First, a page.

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Bending Radius of Lead when designing component footprint

Discussion in 'Datasheets, Manuals and Component Identification' started by argh, Oct 16, 2014.

  1. argh

    argh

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    Oct 9, 2014
    Hi people

    I'm currently doing a project which involves designing footprints of components needed for a PCB. A lot of capacitors, resistors and diodes are involved. An example of one component I'm making to footprint of is this:

    http://docs-europe.electrocomponents.com/webdocs/0d9a/0900766b80d9a182.pdf (please skip to page 3).

    My component is PR01. Should I put down the distance between the drill holes as L2, or should I add more space between them, and how would I know how much space to use? The issue was raised by someone that if I put the holes right at the end of the body, I'm going to damage the component comes soldering.

    Here is the link for the resistor that I'm buying. Clicky.

    Thanks
     
  2. hevans1944

    hevans1944 Hop - AC8NS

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    Jun 21, 2012
    When you go to install the resistor, you will bend the leads perpendicular to the body of the resistor with a pair of long-nose or needle nose or round-nose pliers. In doing so, you will place a small radius in the bend that will extend the separation between the two leads just a little. It will definitely be longer than L2, but the actual separation is up to you. If you start the bend too far away from the resistor body you get excess separation between the two leads and that is usually undesirable. I say "usually" because sometimes you do need a bit more separation, but that depends on how the board is laid out. There may be multiple traces that need to cross under the lead and the resistor body, but if the total width of those traces is large, then a longer "overpass" of the component lead is necessary. You may avoid such situations with careful layout design, but sometimes there is just no other way without using multiple circuit board layers, which is expensive for hobby or one-off designs.

    The one thing you don't want to do is try to bend the lead right up against the end of the resistor body. That leaves NO room for a radius and could eventually cause the lead connection to the resistor body to fail from heating/cooling stress cycles. It also means there is no room for error in specifying the distance between the two resistor leads. I generally try to have a bend that results in about 0.1" additional space on each end. So, for your PR01, set the mounting holes as L2 + 0.2". A slightly longer distance is okay, but don't get too carried away. If you are clever and base your layout on a grid (typically 0.05" or 0.10"), choose a distance, d, that makes L2 + d equal to an integer multiple of the grid spacing.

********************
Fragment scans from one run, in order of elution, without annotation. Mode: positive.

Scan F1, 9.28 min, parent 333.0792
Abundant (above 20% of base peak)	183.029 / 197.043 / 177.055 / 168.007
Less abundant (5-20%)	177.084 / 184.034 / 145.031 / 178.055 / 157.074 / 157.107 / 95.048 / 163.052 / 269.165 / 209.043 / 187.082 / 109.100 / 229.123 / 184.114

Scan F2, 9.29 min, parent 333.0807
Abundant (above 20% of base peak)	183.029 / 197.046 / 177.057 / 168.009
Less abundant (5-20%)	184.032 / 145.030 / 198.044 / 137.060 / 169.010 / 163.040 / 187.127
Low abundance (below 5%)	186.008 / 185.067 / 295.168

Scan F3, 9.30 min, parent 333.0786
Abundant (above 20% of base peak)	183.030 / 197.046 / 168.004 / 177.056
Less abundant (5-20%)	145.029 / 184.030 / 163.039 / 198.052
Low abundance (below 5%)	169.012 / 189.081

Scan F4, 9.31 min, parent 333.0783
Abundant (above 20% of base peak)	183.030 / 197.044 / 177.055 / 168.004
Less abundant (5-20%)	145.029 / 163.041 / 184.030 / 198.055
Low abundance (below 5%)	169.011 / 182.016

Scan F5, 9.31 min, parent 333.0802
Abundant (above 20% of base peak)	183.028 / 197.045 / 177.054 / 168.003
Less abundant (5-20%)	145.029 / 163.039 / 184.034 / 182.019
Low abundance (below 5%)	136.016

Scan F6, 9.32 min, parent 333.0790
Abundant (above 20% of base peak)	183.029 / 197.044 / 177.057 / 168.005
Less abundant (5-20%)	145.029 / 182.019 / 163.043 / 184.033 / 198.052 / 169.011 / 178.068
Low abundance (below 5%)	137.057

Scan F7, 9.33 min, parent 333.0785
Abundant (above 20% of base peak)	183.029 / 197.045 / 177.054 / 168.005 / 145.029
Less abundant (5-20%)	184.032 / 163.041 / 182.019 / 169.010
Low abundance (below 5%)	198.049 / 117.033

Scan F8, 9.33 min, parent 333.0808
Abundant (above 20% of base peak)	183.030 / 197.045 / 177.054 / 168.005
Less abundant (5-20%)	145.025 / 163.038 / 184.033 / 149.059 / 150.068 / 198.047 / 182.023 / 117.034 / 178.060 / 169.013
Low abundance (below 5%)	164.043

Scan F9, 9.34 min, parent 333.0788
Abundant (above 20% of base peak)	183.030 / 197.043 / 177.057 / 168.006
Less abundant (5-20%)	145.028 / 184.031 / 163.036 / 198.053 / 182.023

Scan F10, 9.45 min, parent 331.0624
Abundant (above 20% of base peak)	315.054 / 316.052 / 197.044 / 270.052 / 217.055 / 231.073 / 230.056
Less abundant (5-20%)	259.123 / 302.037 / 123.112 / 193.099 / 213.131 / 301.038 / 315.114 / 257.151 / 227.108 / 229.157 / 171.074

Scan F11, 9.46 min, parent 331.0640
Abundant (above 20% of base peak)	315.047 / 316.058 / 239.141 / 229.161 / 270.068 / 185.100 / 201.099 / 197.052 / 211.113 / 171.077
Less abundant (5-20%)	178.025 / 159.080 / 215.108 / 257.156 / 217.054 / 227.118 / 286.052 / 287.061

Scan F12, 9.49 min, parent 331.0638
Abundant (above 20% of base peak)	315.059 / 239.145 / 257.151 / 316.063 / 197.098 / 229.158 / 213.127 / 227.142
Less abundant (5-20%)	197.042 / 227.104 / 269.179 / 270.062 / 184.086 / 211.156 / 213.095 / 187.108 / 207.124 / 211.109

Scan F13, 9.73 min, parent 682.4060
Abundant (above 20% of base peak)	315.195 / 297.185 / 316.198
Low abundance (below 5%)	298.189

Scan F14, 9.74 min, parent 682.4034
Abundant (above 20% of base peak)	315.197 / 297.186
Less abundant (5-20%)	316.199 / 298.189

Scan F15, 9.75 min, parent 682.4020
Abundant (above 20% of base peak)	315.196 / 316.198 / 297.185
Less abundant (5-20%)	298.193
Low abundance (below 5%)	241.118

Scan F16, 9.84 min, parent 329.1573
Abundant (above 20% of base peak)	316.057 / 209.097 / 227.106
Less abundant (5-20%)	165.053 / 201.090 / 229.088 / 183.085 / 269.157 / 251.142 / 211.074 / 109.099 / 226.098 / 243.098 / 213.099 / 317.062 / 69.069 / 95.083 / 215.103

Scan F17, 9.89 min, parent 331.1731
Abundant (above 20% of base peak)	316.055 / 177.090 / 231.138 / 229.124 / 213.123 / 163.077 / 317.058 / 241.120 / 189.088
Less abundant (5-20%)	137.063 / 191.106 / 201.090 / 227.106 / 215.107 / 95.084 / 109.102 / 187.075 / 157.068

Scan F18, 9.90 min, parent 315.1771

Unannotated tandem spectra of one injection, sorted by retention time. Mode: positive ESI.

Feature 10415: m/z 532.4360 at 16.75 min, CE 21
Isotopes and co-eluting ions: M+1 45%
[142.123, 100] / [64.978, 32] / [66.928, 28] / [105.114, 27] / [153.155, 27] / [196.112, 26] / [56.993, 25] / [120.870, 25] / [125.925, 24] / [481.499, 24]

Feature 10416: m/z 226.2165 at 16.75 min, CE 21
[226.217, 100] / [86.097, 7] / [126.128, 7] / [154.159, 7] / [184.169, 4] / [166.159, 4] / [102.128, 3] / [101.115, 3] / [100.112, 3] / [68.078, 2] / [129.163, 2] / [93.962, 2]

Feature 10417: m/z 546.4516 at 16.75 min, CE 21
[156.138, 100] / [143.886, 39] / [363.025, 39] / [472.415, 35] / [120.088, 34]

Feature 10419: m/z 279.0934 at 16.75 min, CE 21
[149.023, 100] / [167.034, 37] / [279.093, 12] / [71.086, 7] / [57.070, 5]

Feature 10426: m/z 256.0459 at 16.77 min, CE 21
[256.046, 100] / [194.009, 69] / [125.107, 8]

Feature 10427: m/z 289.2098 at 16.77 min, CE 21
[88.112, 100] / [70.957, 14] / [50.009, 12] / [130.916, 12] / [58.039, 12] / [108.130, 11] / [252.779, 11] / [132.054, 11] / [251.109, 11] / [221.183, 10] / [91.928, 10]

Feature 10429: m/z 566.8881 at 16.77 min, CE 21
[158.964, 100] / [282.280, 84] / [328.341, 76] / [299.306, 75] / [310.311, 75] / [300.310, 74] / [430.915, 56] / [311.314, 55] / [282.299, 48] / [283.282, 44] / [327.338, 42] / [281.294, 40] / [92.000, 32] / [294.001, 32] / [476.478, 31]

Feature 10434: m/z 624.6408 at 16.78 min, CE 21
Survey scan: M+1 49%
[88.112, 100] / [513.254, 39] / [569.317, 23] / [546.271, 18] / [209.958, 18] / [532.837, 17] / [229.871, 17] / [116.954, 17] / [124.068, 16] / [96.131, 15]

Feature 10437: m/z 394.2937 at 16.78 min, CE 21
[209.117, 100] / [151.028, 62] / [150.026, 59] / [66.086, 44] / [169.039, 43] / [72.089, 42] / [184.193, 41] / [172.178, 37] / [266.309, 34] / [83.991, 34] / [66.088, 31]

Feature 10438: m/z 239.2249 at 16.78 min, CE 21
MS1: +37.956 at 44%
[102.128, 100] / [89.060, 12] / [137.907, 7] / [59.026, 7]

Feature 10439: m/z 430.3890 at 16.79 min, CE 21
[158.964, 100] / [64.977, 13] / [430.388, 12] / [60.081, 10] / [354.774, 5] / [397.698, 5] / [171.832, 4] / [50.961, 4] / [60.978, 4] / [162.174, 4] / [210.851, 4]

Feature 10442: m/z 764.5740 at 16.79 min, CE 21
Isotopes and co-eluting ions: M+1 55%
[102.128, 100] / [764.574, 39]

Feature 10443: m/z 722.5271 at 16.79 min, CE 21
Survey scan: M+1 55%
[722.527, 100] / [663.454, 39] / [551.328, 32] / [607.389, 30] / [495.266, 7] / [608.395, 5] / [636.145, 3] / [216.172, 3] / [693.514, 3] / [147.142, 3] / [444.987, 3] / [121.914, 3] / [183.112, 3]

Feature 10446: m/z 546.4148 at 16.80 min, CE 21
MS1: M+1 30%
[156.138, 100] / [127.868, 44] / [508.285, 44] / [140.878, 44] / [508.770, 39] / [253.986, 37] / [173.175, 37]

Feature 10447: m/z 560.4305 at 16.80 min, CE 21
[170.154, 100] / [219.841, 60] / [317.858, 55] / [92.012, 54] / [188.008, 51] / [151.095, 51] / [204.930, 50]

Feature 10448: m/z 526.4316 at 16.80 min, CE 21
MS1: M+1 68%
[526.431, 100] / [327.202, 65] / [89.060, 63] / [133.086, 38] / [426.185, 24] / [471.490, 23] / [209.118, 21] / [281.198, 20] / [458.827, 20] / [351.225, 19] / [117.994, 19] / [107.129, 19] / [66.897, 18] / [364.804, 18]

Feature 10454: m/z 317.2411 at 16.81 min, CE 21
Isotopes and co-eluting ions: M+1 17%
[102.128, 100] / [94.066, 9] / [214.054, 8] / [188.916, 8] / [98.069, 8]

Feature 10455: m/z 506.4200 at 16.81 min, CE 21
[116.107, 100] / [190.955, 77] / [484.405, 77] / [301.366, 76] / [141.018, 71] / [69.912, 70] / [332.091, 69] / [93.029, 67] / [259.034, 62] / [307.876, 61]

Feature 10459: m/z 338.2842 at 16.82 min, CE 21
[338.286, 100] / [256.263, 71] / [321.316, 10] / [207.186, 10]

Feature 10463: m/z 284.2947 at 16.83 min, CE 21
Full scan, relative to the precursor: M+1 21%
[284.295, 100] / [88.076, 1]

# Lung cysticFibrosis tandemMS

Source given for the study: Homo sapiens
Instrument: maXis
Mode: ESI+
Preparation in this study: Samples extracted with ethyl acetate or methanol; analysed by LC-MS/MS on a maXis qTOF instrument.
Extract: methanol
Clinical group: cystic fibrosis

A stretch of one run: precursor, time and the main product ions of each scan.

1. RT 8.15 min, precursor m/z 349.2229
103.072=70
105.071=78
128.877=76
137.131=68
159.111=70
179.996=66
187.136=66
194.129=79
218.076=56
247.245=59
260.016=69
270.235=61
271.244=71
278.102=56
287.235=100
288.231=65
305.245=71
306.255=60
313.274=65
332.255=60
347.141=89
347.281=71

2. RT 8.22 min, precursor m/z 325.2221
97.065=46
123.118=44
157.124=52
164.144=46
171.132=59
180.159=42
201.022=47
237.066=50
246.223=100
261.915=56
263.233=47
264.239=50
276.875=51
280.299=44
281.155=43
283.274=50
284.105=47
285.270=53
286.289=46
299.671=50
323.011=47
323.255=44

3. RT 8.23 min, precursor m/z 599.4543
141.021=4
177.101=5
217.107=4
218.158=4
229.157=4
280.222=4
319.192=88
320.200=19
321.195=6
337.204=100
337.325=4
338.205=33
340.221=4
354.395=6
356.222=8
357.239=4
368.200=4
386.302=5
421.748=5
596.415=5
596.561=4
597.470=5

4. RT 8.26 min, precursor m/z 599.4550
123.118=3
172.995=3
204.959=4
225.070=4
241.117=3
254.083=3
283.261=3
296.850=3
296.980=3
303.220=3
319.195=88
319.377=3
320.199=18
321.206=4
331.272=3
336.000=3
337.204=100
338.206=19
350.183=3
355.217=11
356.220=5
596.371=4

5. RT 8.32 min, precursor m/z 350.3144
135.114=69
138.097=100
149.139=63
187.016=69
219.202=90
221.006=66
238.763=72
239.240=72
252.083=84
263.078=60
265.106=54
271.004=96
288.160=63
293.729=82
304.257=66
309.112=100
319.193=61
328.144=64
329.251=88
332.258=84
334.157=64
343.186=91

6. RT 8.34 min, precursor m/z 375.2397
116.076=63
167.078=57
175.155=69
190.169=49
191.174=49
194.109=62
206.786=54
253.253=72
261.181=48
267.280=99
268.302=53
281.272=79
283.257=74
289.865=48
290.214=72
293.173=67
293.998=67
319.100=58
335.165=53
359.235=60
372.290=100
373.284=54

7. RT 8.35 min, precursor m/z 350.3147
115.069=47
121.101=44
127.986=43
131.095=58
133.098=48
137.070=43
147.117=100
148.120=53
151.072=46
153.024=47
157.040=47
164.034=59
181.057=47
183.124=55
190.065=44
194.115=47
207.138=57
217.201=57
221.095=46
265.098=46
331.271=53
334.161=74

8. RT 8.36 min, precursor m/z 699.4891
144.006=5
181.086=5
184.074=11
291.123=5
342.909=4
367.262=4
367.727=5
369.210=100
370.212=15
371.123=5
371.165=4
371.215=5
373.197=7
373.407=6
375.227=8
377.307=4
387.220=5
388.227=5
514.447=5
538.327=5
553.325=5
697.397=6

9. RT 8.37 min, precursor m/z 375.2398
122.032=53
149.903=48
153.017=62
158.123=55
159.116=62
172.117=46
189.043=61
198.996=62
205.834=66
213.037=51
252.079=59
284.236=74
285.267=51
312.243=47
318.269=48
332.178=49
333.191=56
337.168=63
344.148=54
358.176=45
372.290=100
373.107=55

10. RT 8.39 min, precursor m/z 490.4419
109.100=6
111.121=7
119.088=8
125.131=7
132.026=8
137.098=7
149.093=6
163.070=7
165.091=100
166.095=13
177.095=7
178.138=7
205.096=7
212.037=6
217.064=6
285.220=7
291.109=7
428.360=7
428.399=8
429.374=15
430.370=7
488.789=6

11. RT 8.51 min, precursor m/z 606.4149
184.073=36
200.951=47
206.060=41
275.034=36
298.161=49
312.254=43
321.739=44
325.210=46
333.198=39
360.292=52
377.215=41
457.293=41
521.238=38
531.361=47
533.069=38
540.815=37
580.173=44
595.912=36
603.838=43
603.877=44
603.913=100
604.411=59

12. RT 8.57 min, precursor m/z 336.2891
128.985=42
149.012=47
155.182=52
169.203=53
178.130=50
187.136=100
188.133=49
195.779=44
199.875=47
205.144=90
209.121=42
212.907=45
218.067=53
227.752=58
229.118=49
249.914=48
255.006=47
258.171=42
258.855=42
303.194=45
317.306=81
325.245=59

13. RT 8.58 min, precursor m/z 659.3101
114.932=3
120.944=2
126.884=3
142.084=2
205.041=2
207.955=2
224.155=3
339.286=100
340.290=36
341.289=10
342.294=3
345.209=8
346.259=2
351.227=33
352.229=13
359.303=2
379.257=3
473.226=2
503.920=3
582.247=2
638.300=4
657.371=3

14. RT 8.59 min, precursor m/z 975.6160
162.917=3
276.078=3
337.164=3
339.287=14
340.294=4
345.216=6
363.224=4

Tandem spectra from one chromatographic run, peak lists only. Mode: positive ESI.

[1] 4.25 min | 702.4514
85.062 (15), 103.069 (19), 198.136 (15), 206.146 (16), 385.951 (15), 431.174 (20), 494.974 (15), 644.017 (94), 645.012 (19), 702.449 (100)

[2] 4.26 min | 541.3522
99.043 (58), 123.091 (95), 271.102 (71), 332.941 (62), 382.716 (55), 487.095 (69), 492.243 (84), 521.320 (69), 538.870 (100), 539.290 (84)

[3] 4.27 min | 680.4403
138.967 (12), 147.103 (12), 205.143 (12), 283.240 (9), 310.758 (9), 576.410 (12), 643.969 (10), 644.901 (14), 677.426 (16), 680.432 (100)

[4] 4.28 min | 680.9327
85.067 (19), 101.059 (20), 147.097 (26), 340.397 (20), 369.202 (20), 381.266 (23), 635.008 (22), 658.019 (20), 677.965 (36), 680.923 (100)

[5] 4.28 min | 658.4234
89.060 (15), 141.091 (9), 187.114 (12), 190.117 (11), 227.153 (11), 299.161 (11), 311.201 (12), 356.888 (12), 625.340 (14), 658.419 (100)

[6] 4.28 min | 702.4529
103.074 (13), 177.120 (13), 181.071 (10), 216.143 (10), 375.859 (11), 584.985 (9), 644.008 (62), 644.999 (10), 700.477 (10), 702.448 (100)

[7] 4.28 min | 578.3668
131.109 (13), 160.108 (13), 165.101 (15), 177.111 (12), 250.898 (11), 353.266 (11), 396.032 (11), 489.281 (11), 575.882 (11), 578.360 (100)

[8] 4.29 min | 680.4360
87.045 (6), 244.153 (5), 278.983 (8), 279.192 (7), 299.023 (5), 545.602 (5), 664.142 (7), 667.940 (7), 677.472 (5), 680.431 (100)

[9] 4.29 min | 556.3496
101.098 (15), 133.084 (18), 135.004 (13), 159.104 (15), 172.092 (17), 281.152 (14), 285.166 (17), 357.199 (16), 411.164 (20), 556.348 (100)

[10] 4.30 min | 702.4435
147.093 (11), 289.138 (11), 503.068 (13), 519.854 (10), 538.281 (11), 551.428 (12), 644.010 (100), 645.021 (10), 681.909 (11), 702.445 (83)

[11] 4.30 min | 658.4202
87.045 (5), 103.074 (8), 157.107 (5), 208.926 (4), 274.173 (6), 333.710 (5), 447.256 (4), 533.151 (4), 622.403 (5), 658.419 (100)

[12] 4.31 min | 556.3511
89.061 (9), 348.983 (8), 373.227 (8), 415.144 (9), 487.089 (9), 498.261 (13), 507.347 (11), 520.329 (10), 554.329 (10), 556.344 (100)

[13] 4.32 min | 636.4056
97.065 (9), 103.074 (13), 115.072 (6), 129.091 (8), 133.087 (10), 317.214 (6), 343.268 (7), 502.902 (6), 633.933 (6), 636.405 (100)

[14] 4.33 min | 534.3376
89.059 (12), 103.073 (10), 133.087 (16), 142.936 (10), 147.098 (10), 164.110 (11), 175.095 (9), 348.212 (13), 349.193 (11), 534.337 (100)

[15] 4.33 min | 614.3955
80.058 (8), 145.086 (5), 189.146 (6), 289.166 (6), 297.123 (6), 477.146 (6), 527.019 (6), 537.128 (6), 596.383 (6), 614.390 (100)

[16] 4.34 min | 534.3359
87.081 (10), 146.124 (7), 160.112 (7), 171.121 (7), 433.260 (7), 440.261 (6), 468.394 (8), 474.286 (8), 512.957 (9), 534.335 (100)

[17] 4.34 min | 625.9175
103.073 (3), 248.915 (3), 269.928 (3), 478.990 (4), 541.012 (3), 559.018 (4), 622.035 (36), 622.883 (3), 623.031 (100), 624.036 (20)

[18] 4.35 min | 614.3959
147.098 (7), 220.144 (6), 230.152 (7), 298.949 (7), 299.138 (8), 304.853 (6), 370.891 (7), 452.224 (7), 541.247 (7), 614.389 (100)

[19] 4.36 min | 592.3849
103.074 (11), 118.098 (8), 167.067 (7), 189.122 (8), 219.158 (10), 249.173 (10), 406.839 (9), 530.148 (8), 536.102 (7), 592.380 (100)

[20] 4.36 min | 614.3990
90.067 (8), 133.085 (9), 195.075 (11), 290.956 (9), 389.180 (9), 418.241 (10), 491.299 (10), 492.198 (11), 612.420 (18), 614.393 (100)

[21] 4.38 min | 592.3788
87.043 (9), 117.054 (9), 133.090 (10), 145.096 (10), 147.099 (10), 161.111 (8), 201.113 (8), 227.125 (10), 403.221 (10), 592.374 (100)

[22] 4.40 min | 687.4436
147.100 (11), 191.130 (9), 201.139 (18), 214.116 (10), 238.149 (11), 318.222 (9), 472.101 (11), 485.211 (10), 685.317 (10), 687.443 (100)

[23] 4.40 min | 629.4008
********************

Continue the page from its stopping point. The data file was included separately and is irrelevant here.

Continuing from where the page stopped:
3. Arouse1973

    Arouse1973 Adam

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    Dec 18, 2013
    From what I remember from the IPC standard, it should not shorter than 2 x the lead diameter. But I can check this out if you want, we have them at work.
    Adam
     
  4. argh

    argh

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    0
    Oct 9, 2014
    Thank you hevans1944, I will keep that in mind for my designs.

    Arouse1973, I am actually in the process of designing a product. I haven't heard of this 'IPC' standards. Could you give me a brief overview of these standards, and yes, it would be appreciated if you could find out and tell me what the standard is for bending points.
     
  5. hevans1944

    hevans1944 Hop - AC8NS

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    Jun 21, 2012
    Since you apparently do have Internet access, and are designing a product, I suggest you Google "IPC standards" for the information you need. Most of us here like to help beginners, and I am definitely in that group because I still remember what it was like back in the day, but we can help better if you have done your homework.
     
  6. Arouse1973

    Arouse1973 Adam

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    Dec 18, 2013
    IPC-A-610 Rev D 2000
    Section 7.1.2 Component mounting and lead forming. States:
    Leads for through hole mounting must extend at least one lead diameter or thickness but no less than 0.8mm (0.031in) from the body, solder bead or lead weld.
    Thanks
    Adam
     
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